• Post category:2015 / News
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14 April 2015 | By Mhairi Alexander

Global biodiversity is declining at an alarming rate. Causes of these declines include the destruction of natural habitats as a result of human development, and the introduction of non-native species. The interaction of these processes can have serious consequences for the functioning of natural systems and are of particular concern in freshwater systems. One method to investigate the impact of a non-native species on the surrounding environment is to measure its resource use, for example, its consumption of native species as prey. This can also be investigated over a range of habitat types and complexities to see how the loss of habitat might change this impact of the invasive species.

A study led by C·I·B post-doctoral associate Dr Mhairi Alexander, involving C·I·B staff and collaborators at SAIAB, in Grahamstown, examined the impacts of an invasive fish species towards a prey species under a series of habitat complexities that simulated habitat loss. Habitat complexity refers to the variety of shelter that is available to fish and other aquatic species in a river or water body and is important as it provides shelter, food and nursery habitats.

An experimental tank with an example of intermediate densities of the simulated habitat complexity.
An experimental tank with an example of intermediate densities of the simulated habitat complexity. Photo credit: Mhairi Alexander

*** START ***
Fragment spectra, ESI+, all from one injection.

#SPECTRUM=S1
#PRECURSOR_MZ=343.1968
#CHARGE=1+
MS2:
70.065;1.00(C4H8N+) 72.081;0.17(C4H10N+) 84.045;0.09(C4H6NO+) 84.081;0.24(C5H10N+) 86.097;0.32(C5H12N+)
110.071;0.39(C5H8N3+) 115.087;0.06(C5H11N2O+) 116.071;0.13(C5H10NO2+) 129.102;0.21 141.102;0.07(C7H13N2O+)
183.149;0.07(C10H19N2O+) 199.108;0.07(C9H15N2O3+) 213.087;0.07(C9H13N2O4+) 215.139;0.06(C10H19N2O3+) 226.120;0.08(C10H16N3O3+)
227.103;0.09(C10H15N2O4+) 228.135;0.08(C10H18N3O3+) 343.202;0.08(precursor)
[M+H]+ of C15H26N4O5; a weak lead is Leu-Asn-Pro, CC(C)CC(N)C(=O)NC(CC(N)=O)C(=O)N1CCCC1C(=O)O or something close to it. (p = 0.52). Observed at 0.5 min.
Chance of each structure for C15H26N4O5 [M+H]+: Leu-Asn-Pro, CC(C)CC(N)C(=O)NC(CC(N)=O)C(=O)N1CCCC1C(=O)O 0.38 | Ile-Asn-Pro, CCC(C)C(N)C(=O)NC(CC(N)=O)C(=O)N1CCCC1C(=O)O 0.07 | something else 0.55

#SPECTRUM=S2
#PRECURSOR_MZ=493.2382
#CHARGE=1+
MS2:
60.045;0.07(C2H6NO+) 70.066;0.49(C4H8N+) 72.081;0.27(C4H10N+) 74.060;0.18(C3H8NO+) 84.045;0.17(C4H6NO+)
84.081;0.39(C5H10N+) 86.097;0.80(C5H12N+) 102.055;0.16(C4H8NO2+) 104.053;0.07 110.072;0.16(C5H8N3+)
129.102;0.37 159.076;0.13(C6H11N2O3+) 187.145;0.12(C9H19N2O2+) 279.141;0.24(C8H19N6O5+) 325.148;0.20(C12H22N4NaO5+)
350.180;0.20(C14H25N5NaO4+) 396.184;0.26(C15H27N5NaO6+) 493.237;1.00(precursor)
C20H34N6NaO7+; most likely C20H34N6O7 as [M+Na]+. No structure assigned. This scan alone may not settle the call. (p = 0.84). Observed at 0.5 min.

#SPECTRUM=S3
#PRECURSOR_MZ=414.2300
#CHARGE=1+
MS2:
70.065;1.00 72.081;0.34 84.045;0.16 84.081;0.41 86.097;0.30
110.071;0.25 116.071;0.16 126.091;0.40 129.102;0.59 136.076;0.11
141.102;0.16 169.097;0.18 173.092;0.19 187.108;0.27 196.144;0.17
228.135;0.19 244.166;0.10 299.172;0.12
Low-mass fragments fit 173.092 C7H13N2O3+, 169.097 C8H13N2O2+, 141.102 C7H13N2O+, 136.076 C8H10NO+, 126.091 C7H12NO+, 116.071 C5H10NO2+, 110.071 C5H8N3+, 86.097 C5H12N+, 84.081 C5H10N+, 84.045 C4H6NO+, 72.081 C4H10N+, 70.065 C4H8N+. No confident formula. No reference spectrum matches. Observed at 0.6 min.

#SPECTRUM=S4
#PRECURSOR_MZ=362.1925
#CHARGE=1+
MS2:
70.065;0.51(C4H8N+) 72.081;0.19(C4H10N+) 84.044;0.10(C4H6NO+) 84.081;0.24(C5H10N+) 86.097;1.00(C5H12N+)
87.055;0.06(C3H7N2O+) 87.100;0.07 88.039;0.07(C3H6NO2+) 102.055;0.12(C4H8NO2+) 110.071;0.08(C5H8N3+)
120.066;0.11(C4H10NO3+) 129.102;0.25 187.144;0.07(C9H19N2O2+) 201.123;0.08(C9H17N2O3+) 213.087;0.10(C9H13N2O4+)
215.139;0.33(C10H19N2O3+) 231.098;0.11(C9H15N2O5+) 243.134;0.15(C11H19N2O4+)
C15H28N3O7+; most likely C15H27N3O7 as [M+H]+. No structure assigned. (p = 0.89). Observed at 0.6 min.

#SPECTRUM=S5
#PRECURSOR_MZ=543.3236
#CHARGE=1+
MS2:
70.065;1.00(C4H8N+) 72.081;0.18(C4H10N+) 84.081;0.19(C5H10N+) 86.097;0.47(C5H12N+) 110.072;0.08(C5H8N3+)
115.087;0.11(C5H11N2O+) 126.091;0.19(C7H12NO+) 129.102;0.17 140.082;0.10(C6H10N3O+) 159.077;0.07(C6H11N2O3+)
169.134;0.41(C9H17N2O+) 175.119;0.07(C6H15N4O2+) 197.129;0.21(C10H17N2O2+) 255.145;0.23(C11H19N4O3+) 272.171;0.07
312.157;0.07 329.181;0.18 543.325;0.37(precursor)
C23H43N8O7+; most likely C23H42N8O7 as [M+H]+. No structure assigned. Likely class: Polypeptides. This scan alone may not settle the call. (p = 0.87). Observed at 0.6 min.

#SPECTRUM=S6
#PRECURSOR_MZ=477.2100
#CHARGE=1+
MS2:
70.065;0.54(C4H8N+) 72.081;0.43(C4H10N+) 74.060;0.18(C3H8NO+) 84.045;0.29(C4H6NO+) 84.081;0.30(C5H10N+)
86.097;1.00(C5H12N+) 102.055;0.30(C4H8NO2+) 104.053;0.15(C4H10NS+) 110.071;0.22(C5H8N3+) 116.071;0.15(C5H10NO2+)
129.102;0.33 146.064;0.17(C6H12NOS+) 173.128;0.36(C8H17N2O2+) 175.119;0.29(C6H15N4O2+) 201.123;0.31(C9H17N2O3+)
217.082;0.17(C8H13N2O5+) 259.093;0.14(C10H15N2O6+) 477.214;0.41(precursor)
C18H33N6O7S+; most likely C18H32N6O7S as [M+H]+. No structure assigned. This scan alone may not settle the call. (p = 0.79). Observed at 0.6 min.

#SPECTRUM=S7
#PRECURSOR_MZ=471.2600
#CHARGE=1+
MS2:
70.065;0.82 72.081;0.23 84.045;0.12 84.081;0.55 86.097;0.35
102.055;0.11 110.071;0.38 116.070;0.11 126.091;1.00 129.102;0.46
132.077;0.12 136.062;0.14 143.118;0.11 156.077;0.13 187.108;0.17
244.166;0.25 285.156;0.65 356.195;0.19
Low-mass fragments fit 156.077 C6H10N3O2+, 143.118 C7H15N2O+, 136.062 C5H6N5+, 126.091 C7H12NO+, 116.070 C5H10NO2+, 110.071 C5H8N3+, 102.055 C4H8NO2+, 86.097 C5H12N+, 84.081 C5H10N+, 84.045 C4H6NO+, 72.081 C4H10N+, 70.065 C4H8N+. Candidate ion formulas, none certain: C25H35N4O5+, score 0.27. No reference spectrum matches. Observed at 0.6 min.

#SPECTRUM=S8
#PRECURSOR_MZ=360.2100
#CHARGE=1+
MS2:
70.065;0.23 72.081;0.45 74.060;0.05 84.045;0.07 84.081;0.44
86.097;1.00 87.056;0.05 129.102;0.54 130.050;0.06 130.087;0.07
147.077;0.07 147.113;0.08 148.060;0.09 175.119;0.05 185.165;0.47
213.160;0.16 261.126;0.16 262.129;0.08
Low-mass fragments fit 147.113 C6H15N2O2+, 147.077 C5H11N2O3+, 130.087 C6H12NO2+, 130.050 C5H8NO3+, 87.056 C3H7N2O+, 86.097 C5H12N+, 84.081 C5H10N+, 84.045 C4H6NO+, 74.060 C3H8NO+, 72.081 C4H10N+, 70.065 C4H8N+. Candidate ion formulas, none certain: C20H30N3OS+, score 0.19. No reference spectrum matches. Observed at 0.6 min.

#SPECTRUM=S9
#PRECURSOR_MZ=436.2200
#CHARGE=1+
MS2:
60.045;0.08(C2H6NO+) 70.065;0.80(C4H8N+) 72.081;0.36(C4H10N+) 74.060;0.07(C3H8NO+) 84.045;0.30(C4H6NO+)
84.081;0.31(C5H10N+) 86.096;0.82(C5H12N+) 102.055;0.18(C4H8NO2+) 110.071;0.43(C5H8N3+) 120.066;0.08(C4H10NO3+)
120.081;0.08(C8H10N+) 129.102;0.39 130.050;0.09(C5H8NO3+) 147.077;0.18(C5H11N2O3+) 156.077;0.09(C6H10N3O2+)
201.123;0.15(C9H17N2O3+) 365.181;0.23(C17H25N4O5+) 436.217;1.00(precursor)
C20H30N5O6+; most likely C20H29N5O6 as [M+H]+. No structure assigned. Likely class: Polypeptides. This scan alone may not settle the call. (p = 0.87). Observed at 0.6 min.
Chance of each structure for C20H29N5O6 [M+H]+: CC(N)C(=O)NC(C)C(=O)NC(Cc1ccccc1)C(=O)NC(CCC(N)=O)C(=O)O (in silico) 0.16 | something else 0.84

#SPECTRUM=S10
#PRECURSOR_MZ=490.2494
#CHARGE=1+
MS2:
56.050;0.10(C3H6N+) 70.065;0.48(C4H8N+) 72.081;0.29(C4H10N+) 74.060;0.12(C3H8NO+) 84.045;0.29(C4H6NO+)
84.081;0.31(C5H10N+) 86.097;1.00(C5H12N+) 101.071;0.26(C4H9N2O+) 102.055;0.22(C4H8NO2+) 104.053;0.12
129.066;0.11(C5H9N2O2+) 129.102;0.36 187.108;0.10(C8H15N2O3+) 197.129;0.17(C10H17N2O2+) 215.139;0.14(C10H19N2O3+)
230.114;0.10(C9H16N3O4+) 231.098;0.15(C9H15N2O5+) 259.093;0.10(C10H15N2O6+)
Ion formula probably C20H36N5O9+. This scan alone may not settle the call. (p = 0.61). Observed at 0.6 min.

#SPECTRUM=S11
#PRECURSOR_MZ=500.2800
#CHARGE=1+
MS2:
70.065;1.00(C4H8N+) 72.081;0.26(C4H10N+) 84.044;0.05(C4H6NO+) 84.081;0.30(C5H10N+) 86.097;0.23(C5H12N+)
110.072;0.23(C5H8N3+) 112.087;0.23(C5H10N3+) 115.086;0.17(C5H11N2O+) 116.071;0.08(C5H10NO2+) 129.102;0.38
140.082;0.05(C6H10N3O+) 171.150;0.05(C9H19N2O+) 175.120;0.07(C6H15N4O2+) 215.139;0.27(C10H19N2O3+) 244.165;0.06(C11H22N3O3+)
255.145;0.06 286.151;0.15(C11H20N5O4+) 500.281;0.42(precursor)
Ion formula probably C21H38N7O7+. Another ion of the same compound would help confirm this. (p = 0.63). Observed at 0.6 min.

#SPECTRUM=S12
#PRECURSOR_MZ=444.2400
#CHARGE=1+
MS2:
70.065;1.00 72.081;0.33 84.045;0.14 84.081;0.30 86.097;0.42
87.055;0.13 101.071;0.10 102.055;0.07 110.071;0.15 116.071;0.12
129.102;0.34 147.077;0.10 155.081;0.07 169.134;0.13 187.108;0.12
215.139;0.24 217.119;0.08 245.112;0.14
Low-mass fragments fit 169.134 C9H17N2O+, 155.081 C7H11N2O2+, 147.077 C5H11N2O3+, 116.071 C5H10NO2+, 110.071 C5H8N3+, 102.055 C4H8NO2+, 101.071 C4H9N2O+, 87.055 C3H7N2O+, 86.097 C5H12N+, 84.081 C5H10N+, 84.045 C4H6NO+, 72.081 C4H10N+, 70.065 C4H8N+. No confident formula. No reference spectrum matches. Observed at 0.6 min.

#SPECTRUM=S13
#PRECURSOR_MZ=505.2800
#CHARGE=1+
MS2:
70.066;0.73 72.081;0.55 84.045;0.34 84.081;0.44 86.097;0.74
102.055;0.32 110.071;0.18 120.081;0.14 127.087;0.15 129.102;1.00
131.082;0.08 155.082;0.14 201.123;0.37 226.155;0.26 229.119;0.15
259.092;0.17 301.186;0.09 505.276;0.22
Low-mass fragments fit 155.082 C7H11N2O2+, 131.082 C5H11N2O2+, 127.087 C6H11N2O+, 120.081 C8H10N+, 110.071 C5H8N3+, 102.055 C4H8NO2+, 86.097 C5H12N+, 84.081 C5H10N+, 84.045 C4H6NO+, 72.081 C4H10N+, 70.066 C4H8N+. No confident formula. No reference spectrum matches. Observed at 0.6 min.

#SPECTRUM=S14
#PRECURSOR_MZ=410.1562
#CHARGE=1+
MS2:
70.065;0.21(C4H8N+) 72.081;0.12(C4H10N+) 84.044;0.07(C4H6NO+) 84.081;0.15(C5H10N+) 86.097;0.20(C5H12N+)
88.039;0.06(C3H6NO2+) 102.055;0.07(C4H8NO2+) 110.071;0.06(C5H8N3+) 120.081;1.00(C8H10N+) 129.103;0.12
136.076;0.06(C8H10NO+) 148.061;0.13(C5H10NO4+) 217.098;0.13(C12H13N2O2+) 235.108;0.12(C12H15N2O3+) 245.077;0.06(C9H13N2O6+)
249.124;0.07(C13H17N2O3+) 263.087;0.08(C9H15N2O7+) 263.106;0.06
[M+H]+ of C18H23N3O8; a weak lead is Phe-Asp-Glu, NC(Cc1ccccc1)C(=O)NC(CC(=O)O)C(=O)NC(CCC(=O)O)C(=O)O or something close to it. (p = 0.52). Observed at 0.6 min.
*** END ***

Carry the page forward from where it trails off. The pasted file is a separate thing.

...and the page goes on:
Mhairi examined the resource use of the invasive freshwater fish, the largemouth bass (Micropterus salmoides), in simulated reed bed habitats that decreased in density as they would through stages of habitat loss. By using a prey item, the guppy Poecilia reticulata, the study found that only slight decreases in habitat complexity cause an increase in prey consumption across a density of prey. “What this study has highlighted is that when two drivers of global change, that is habitat destruction and invasive species, are considered in combination, their effects are potentially exacerbated.” says Mhairi Alexander, lead author of the paper published in the scientific journal Environmental Biology of Fishes. She adds that “the study has important implications for managers and policy makers to invest resources in cost effective mitigation of both invasive species but also protection of important habitats.”

Read the paper:

Alexander, M.E., Kaiser, H., Weyl, O.L.F. & Dick, J.T.A. 2015. Habitat simplification increases the impact of a freshwater invasive fish. Environmental Biology of Fishes (2015) 98:477–486.

For more information, contact Mhairi Alexander at malexander@sun.ac.za